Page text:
RH Brown

About RH Brown

The former veteran radio announcer and veteran Vietnam Era Army Medic is also an author. His autobiographical book, Call Me Gullah: An American Heritage is available via amazon.com in paperback and kindle.

Video: Oil Extractions In North Ms & West Alabama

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UNDATED, Miss. (WCBI)-Oil prospectors leasing land from the city of Caledonia have made some headlines in Lowndes County recently.

But the oil lease really isn’t anything new in North Mississippi.

Oil and gas companies have been nosing around for years, even if interest has picked up some in the last few years.

Just in Lowndes County alone, deeds and records indicate that there is an interest in leasing land for oil extraction.

With modern affordable technology and tax breaks for domestic exploration, it makes it worth the risk.

“Almost any oil and gas wells today, I think the number roughly runs around one in four are successful. And that’s much better than 20 and thirty years ago when it was like one and ten or one and twelve,” said Dr. Darrel Schmitz, MSU Geologist.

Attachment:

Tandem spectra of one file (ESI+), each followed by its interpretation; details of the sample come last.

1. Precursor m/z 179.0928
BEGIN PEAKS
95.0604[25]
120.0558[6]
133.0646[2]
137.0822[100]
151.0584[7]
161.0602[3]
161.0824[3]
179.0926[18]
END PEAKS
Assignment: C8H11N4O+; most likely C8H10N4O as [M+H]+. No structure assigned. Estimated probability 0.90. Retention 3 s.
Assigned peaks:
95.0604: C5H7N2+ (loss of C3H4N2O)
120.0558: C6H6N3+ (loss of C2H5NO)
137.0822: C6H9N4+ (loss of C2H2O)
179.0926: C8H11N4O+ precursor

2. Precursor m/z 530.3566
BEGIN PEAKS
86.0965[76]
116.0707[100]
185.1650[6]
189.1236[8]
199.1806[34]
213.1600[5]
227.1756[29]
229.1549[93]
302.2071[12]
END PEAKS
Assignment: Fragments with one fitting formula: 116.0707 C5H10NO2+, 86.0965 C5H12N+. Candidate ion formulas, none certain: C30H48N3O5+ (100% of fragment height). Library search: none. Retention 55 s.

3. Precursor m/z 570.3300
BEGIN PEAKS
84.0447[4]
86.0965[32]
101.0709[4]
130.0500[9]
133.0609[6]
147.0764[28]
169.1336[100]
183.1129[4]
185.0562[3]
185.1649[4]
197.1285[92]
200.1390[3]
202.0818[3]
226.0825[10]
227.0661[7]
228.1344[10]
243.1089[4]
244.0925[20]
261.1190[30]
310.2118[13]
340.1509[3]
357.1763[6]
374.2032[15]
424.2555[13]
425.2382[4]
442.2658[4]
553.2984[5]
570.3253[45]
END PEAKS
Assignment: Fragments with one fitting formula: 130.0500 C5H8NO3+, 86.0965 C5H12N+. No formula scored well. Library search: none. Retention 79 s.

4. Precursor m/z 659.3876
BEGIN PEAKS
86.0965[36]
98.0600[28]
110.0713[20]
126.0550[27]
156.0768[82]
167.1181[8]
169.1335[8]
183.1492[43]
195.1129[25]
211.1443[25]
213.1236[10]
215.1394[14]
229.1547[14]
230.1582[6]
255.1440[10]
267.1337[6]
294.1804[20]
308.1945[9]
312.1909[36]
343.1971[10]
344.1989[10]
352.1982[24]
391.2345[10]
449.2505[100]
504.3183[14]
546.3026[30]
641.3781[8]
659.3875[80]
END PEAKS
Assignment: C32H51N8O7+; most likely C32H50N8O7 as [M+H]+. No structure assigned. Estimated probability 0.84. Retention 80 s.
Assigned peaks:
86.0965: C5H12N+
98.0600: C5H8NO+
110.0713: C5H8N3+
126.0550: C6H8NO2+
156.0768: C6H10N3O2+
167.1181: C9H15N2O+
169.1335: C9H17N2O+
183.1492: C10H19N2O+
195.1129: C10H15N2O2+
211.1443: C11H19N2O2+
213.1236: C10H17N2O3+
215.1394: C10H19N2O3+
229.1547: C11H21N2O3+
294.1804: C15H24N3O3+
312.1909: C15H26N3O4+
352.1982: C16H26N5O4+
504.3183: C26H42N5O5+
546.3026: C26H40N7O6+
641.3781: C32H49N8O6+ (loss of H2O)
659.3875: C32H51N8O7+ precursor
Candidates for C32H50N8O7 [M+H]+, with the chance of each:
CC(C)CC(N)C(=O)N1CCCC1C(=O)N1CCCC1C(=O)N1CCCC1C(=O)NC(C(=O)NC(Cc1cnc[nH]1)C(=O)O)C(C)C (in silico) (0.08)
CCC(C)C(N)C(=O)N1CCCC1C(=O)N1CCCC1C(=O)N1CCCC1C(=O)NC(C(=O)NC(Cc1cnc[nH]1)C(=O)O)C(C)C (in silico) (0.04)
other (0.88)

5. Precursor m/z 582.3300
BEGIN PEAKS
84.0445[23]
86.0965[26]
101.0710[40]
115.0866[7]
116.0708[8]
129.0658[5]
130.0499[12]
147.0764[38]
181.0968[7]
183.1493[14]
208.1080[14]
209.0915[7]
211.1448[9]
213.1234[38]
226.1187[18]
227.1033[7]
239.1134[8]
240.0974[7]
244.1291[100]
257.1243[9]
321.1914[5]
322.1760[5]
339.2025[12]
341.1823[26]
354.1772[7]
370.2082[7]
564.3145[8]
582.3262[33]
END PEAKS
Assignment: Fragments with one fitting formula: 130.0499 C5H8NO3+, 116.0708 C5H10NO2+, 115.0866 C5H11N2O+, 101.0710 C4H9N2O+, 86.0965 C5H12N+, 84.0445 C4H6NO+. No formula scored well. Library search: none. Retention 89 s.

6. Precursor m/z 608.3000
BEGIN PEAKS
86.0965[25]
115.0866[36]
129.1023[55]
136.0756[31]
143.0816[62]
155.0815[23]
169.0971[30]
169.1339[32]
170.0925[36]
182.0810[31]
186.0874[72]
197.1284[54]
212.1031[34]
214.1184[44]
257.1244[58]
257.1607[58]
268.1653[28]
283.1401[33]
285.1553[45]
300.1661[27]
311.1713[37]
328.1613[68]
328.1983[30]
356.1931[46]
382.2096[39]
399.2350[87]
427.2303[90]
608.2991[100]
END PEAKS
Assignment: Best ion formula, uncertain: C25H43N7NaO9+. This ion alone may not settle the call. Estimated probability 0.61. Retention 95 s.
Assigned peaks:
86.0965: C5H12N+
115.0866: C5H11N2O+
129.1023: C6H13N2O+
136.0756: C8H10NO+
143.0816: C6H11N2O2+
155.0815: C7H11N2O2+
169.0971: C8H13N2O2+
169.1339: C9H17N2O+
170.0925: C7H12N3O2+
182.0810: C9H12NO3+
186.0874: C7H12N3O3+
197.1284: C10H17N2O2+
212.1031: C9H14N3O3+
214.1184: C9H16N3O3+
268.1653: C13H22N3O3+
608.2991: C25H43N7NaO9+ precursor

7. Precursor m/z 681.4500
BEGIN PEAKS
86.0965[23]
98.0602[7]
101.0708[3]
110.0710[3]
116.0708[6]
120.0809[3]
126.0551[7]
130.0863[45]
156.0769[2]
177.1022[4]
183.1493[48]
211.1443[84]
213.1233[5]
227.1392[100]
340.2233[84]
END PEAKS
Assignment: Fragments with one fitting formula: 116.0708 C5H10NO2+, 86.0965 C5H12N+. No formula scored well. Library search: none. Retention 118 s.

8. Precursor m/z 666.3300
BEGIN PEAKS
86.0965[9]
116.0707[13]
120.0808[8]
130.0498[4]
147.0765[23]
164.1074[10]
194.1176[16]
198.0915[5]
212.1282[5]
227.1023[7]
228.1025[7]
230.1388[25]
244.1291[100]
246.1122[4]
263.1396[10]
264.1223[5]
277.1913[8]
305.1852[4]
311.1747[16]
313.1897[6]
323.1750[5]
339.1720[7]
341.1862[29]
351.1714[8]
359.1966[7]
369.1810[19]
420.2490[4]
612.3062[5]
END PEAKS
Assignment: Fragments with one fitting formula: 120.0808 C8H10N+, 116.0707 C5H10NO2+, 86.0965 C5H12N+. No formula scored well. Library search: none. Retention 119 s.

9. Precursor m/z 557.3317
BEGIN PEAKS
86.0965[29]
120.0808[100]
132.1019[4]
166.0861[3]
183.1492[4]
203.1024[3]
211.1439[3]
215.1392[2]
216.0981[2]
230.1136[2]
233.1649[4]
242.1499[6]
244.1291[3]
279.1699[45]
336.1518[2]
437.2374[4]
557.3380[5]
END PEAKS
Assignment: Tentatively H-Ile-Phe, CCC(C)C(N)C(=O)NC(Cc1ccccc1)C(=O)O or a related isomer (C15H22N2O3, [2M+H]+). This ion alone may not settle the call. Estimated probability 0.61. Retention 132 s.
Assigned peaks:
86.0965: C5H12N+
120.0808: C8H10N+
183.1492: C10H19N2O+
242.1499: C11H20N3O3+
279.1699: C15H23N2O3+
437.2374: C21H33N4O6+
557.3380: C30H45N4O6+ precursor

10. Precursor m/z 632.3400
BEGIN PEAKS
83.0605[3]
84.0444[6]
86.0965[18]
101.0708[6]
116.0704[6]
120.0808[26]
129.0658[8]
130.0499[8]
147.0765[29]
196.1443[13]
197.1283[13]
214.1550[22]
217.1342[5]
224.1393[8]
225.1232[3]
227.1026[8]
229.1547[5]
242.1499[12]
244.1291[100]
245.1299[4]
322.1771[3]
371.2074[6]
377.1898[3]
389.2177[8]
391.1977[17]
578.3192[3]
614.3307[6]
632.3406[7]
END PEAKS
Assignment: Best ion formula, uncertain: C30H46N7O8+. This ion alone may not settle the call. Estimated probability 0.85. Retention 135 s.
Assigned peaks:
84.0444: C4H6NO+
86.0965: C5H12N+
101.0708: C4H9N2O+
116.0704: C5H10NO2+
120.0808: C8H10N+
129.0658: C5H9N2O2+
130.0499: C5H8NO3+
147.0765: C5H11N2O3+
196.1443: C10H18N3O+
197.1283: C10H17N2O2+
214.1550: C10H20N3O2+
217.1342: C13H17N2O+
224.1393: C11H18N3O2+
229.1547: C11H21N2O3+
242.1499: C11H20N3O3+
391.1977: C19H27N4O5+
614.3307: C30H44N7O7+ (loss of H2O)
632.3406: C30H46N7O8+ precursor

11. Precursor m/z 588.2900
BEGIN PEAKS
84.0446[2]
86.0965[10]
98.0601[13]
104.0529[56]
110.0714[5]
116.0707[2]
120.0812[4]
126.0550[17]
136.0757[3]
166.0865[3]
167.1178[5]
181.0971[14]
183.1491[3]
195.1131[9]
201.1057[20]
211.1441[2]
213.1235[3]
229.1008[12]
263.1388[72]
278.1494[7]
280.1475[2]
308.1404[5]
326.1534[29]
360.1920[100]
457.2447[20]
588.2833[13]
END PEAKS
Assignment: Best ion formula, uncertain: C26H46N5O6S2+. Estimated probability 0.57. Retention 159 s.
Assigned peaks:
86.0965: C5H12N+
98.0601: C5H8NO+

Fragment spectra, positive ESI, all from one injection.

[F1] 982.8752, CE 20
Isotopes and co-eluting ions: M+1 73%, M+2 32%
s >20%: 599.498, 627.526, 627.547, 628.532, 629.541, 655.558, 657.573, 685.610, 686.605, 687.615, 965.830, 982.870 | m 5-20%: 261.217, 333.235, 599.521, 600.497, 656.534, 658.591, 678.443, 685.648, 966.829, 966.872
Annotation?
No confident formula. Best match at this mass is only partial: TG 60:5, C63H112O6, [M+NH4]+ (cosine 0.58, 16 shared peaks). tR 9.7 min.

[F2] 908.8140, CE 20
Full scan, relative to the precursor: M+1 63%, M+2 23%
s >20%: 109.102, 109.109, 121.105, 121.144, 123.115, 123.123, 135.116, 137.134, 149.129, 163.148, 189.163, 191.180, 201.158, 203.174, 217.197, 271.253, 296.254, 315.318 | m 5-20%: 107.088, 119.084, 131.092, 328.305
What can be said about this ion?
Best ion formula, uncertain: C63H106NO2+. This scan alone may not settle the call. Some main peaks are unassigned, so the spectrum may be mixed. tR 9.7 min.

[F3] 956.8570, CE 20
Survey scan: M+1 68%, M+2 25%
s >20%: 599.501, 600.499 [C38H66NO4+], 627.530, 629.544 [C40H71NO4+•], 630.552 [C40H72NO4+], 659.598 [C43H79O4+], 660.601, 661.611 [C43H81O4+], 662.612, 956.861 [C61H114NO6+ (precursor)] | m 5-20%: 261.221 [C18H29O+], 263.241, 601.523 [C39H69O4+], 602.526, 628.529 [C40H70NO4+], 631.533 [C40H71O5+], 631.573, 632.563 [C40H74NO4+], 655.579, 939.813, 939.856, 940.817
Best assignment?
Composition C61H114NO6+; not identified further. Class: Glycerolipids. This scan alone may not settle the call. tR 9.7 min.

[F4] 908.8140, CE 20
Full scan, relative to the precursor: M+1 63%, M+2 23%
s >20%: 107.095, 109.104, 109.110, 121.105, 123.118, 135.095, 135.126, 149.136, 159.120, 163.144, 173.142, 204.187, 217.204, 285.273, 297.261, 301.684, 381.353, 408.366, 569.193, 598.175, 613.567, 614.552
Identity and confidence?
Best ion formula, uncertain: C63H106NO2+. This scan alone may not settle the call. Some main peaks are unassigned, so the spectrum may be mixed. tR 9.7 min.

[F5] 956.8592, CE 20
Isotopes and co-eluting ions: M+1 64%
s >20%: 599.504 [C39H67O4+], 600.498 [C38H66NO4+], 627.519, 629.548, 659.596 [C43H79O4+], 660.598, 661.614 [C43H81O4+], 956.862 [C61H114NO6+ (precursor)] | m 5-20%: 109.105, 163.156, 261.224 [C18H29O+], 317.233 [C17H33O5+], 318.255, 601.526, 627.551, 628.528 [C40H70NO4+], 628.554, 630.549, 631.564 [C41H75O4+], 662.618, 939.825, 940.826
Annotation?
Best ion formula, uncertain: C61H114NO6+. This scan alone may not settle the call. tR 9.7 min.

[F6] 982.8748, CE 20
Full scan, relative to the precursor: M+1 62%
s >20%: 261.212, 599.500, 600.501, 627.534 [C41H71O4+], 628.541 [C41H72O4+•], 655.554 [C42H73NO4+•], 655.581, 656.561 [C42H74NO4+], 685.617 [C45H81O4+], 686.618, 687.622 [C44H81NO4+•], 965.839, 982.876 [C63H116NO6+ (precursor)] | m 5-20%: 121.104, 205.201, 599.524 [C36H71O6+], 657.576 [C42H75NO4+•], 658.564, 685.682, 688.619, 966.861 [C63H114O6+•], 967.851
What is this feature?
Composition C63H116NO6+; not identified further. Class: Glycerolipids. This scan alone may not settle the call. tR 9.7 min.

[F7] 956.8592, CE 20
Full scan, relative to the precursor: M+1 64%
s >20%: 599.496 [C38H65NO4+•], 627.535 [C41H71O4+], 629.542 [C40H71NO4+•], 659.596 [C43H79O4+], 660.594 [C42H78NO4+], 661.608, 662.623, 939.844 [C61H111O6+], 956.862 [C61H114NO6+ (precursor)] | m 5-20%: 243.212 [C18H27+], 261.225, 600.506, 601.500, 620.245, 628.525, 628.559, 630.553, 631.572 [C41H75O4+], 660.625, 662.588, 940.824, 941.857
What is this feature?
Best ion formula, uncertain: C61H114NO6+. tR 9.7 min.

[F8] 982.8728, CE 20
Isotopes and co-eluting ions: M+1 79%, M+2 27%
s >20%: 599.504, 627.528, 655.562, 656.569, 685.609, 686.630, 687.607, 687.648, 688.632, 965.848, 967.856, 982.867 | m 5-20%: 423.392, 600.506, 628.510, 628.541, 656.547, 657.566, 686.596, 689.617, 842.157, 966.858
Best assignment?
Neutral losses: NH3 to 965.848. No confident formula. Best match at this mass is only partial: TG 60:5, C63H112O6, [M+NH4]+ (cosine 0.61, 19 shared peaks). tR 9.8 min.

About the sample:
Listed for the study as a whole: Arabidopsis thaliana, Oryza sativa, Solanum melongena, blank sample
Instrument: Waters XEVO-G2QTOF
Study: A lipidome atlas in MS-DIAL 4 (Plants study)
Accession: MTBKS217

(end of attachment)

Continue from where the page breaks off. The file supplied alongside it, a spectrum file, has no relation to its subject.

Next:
We live in the vicinity of the Black Warrior Belt and in the case of oil, we need more of it and will for the foreseeable future.

“What often plays into whether or not its produced or not or it becomes any worthwhile is economics. When oil prices are high then what wasn’t worth producing for less than twenty dollars a barrel is worth producing at one hundred,” said Dr. Schmitz.

A common but controversial process known as hydraulic fracking has made it cheaper to look for black gold in areas that were off limits.

Drillers force chemicals deep into the ground to break up rocks.

“And then in the fluid of sand grains that go into those cracks, so it can relieve the pressure, the sand grains holds the fracture open and by holding that fracture open it allows the oil trapped in that shell rock to come to those fractures. And then come to the well and can be produced. Pumped out that way,” said Schmitz.

Fracking has its critics.

But according to Schmitz, fracking occurs some 4 thousand feet below the surface when done in areas of Mississippi.

“And fresh water, ground water zones are less than one thousand feet. So you got sort of 1,000 feet of earth material and rock between where they are trying to fracture that rock and the surface,” said Schmitz.

Many oil and gas companies think there’s oil in Northeast Mississippi and West Alabama.

They say former underground natural gas pits and extensive coal mines make oil very likely.

It’s just a matter of when and if they get it out.

But they point to wells in West Tuscaloosa as reasons to believe.